As I’ve written previously, clear, unambiguous and powerful #1 goal can have a transformative effect on the success of your business (see here). I worked with Topps Tiles, for instance, to establish a #1 goal for the business of growting their market share in the UK retail tile market from 25% to 33% over a four-year period. The goal made a difference. Not only did sales grow by 17% to £200 million, but annual profits doubled to £17 million. As Matt Williams, the CEO of UK retailer Topps Tiles, put it, “Our goal galvanized the entire organisation and has been a key part of our success.”
But how do you create an effective and powerful goal that will drive the actions and behaviours of managers and teams from across your business? There are three factors you need to focus on:
- Does the goal drive our financial engine? The goal in itself doesn’t need to be financial, but it does need to drive financial performance. Topps Tiles’ share growth translated into sales and profit improvements. Management didn’t simply aim for share growth at any cost, but did so in a profitable way that ensured the benefits of any improvements in market share added to the bottom line.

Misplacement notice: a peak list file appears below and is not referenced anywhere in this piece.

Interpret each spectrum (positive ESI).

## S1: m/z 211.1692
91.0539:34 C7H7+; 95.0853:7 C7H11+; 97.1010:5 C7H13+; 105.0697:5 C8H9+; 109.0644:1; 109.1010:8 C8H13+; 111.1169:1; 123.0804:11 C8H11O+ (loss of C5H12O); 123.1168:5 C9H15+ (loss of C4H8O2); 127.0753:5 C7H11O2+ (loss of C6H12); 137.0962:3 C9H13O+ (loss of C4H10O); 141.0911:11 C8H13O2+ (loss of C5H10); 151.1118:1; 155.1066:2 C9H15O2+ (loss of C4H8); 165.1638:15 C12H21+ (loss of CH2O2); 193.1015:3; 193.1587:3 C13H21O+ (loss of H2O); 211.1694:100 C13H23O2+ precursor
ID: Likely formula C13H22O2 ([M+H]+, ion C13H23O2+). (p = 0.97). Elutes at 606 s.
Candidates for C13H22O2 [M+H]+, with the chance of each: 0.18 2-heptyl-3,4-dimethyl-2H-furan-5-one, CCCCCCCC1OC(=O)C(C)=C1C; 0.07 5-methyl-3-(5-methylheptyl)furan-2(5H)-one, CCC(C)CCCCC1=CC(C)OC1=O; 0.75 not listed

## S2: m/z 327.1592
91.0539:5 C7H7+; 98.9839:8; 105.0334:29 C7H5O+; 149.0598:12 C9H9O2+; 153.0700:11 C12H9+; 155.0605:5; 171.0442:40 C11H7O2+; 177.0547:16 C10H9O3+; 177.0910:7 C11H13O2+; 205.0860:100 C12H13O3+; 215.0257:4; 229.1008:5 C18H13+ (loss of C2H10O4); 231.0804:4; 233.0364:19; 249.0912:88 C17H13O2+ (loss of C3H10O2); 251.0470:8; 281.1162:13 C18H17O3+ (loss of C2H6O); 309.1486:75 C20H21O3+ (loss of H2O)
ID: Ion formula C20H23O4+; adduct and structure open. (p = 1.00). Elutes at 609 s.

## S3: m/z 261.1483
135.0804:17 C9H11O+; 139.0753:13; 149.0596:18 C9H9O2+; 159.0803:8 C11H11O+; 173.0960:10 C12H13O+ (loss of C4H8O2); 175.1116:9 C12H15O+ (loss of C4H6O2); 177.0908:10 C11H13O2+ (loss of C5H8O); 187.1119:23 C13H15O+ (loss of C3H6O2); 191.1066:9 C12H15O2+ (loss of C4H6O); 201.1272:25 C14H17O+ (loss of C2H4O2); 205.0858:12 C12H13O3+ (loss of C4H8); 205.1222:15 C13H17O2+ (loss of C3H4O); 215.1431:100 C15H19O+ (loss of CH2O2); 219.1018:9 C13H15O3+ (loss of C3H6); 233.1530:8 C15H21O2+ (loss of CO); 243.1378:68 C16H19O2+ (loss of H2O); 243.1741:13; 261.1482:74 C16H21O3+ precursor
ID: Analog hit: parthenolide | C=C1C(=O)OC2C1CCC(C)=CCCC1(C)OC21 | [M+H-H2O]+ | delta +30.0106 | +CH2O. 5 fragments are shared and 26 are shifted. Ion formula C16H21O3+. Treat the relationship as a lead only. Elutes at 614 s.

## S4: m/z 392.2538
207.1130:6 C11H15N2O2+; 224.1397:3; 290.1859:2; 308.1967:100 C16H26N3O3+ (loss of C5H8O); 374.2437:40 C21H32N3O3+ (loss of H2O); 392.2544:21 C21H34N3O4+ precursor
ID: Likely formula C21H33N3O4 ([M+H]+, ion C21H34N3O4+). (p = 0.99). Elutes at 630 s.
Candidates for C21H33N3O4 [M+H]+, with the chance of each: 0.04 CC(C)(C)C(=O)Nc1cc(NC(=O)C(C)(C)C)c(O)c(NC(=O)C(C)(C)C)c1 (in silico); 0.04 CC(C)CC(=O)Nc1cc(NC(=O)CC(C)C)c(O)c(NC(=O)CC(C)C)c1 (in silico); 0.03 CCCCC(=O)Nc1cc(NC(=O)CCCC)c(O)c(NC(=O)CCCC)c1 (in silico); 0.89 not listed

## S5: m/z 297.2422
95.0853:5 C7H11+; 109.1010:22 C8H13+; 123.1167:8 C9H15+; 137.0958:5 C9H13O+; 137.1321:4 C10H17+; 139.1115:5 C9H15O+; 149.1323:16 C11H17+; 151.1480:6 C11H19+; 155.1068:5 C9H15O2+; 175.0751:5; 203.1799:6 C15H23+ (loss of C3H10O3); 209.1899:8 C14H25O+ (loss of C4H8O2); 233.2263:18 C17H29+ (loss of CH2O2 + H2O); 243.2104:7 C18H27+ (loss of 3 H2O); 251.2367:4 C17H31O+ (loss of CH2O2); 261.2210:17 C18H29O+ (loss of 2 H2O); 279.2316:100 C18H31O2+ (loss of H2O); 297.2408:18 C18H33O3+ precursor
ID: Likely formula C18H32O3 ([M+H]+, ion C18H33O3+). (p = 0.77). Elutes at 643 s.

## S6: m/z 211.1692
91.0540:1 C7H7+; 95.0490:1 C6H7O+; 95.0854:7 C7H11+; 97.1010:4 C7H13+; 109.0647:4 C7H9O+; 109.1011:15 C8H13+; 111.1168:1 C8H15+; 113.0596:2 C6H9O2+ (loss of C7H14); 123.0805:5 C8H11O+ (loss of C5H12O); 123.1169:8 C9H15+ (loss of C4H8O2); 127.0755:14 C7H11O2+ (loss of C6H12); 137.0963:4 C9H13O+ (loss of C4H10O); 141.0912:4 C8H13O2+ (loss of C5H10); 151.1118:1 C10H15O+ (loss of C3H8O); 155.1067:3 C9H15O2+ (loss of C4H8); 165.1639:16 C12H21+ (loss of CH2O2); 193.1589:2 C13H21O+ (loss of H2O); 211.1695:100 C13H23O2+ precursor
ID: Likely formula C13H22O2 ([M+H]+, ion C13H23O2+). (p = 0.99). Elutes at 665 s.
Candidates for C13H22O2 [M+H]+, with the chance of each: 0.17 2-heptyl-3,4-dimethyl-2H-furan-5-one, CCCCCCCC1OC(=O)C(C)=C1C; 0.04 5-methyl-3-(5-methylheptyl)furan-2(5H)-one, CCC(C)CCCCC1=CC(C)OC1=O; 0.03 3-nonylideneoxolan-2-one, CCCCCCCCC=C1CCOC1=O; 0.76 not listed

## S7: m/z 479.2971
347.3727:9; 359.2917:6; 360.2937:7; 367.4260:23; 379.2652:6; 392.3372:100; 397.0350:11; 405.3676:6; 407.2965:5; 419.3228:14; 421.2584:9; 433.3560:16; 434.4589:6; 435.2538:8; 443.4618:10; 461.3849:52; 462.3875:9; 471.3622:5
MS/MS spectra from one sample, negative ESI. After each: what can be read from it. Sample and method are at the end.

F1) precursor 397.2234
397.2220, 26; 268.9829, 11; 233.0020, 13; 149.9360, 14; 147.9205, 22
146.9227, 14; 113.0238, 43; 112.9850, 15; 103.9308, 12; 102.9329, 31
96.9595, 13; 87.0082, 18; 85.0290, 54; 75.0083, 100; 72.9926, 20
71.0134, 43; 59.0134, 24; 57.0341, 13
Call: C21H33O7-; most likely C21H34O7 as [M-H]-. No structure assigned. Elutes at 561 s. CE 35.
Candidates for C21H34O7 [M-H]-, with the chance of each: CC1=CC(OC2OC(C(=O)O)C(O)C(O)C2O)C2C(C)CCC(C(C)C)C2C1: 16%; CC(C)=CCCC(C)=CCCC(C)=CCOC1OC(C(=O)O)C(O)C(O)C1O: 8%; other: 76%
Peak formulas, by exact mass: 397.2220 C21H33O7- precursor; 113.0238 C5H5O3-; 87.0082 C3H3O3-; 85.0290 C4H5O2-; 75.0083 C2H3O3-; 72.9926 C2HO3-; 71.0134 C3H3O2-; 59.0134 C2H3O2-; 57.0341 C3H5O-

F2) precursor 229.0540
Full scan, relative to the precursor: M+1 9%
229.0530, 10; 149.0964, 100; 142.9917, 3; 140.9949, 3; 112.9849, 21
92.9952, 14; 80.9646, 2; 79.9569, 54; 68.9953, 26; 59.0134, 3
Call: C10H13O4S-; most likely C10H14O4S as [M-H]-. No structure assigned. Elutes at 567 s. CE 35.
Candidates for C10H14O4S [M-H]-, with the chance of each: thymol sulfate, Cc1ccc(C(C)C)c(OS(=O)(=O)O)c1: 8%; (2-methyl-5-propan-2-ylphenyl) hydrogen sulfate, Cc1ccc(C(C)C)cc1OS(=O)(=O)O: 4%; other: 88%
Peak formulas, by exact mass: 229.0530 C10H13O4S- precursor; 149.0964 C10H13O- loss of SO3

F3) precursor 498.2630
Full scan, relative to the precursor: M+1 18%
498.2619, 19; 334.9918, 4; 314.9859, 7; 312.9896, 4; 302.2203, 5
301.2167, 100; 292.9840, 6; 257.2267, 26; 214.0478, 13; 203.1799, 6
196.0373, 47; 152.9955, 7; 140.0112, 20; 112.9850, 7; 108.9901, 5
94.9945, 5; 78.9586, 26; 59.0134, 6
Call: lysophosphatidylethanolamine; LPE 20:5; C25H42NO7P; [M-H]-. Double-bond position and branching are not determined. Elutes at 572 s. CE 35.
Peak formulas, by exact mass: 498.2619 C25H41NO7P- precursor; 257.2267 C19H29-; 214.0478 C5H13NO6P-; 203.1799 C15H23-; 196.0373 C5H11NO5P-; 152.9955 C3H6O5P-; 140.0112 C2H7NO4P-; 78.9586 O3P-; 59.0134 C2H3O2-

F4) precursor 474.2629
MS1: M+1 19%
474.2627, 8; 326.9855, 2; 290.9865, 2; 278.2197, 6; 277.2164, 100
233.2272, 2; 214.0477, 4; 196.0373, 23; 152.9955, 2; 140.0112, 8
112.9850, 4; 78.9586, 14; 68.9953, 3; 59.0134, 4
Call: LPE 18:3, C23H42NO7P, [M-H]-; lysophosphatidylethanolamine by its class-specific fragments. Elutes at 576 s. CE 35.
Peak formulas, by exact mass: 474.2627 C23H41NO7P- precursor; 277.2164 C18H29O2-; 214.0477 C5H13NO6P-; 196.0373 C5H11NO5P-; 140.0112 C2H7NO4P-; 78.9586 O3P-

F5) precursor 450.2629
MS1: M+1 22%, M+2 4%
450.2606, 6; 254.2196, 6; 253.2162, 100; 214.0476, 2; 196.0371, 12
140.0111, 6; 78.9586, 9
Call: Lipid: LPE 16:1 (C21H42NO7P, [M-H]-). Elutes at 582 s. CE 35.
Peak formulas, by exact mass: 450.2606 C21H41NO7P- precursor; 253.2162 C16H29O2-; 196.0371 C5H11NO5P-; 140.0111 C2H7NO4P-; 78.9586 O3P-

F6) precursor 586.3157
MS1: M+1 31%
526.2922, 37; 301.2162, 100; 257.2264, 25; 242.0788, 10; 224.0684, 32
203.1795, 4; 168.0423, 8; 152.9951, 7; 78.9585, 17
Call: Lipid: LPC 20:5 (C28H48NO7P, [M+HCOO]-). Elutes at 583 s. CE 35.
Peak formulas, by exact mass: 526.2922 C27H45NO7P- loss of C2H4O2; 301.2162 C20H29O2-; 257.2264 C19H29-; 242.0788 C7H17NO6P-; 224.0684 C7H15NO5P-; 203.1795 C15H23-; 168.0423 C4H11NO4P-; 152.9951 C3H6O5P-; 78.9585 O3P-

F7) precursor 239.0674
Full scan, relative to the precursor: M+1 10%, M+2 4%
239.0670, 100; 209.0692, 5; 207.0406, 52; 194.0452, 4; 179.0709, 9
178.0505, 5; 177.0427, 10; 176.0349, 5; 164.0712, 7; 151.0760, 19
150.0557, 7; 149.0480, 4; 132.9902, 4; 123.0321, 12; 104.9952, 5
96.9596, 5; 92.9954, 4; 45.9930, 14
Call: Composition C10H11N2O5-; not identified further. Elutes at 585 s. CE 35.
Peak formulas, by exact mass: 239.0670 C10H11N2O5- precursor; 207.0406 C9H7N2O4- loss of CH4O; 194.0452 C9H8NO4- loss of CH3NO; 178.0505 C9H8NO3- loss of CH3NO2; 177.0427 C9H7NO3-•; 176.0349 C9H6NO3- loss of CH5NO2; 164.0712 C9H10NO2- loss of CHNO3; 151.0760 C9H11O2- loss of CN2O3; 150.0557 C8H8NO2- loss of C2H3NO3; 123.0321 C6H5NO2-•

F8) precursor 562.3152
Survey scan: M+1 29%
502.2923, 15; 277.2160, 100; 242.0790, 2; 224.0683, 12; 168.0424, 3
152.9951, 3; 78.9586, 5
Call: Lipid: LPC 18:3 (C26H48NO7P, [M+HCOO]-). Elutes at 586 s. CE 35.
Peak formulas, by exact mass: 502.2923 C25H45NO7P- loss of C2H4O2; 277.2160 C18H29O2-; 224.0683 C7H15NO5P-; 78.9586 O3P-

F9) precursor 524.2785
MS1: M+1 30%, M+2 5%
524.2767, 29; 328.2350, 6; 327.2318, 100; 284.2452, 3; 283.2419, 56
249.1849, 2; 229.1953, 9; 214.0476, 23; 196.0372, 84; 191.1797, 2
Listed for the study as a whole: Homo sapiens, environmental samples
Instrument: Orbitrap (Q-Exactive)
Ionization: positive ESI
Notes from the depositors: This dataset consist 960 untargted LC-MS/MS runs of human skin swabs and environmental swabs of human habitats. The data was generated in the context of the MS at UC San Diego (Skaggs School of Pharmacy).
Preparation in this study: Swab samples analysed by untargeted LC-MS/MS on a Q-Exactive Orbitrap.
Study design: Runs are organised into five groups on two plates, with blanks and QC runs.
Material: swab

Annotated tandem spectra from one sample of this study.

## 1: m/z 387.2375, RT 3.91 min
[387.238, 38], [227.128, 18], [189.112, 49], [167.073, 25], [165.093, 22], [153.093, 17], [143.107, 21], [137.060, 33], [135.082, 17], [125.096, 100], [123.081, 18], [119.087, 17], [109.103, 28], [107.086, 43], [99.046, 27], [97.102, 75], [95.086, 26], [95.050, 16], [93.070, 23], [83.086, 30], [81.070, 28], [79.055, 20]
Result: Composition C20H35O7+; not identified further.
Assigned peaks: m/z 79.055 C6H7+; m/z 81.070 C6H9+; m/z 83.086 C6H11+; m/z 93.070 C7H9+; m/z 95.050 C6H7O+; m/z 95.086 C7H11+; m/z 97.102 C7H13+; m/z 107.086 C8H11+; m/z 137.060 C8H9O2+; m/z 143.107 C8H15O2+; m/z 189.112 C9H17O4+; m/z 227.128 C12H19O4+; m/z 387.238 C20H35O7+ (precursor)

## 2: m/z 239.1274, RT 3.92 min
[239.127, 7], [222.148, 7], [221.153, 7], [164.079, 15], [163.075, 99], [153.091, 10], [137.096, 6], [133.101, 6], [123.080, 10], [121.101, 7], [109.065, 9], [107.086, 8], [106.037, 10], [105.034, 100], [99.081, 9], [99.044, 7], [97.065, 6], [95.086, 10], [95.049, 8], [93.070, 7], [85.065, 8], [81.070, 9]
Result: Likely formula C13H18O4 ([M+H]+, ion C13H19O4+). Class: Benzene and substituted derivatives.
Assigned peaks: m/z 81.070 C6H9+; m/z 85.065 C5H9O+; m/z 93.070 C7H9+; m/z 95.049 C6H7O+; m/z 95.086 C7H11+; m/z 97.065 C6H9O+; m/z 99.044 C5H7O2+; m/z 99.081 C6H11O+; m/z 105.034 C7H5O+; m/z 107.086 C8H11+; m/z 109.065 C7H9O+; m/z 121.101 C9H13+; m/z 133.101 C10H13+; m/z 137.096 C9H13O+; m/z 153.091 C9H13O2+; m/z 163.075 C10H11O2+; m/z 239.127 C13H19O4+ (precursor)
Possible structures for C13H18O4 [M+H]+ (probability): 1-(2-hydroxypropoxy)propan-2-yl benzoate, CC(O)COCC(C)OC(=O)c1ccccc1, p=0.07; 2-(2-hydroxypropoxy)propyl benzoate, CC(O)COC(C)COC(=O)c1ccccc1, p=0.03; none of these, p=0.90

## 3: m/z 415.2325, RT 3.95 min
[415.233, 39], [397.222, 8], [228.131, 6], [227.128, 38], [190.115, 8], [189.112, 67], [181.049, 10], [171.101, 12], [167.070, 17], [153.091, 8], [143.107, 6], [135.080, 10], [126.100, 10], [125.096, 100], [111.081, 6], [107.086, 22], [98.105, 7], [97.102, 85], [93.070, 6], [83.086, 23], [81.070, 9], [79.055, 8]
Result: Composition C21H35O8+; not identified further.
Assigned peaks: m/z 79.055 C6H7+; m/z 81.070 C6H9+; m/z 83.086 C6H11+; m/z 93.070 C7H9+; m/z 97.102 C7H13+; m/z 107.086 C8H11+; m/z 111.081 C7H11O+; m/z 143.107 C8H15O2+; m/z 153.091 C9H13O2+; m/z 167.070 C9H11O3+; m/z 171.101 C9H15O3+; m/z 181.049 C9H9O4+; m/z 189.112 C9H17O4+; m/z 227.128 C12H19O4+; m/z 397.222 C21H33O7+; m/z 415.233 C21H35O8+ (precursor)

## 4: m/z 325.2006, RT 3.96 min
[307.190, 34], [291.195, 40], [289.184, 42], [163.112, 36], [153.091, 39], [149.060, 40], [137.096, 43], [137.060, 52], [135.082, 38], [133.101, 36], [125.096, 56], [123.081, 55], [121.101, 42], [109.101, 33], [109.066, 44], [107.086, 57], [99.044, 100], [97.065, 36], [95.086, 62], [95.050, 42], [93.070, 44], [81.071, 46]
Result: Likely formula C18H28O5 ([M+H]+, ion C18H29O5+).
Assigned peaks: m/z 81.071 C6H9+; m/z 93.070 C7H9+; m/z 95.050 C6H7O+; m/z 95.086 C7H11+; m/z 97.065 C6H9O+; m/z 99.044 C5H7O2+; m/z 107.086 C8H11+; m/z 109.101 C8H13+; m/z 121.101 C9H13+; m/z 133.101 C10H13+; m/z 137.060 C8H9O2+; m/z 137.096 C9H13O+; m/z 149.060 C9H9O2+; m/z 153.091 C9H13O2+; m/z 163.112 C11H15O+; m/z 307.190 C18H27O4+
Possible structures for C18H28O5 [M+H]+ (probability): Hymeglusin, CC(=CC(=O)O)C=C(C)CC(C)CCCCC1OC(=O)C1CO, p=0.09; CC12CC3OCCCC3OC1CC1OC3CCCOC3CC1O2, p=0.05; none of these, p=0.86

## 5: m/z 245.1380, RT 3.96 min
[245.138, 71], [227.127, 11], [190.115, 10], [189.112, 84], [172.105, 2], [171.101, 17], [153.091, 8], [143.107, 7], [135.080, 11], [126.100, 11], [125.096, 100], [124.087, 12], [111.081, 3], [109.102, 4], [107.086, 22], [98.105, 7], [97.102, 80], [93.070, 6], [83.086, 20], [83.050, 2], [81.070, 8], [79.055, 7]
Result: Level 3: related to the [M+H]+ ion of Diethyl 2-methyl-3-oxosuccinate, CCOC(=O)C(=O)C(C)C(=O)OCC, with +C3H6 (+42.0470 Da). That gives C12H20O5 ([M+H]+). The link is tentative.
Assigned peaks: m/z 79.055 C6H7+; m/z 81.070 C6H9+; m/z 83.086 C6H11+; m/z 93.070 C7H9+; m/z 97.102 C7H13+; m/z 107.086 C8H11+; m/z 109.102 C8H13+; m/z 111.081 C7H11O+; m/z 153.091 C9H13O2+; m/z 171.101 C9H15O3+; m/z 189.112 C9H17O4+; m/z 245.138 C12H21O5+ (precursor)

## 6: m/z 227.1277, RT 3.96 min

- Can managers influence the goal? The goal should not be remote or abstract. It should be something that your managers and teams feel they can influence and control. At Topps, local store managers, for example, could build their local market share by developing stronger relationships with local tradesmen, while head office teams could influence the results through better range management, pricing management and new store openings.
- Does the goal build organisational engagement and commitment? The goal must be easy to understand and works best where there is some level of emotional commitment from your teams. This is why profit or shareholder goals have such little impact outside of the boardroom; they simply don’t connect with the reasons that your people work for the business. Topps Tiles’ market share goal chimed with colleagues’ desire to work for a winning and growing business that was better than its competitors.
Why not spend an hour with your team, identifying a goal that meets these three objectives? If you do, and if you pursue that goal with focus, discipline and determination, you might just find that, like Topps Tiles, you can transform your results.
© Stuart Cross 2015. All rights reserved.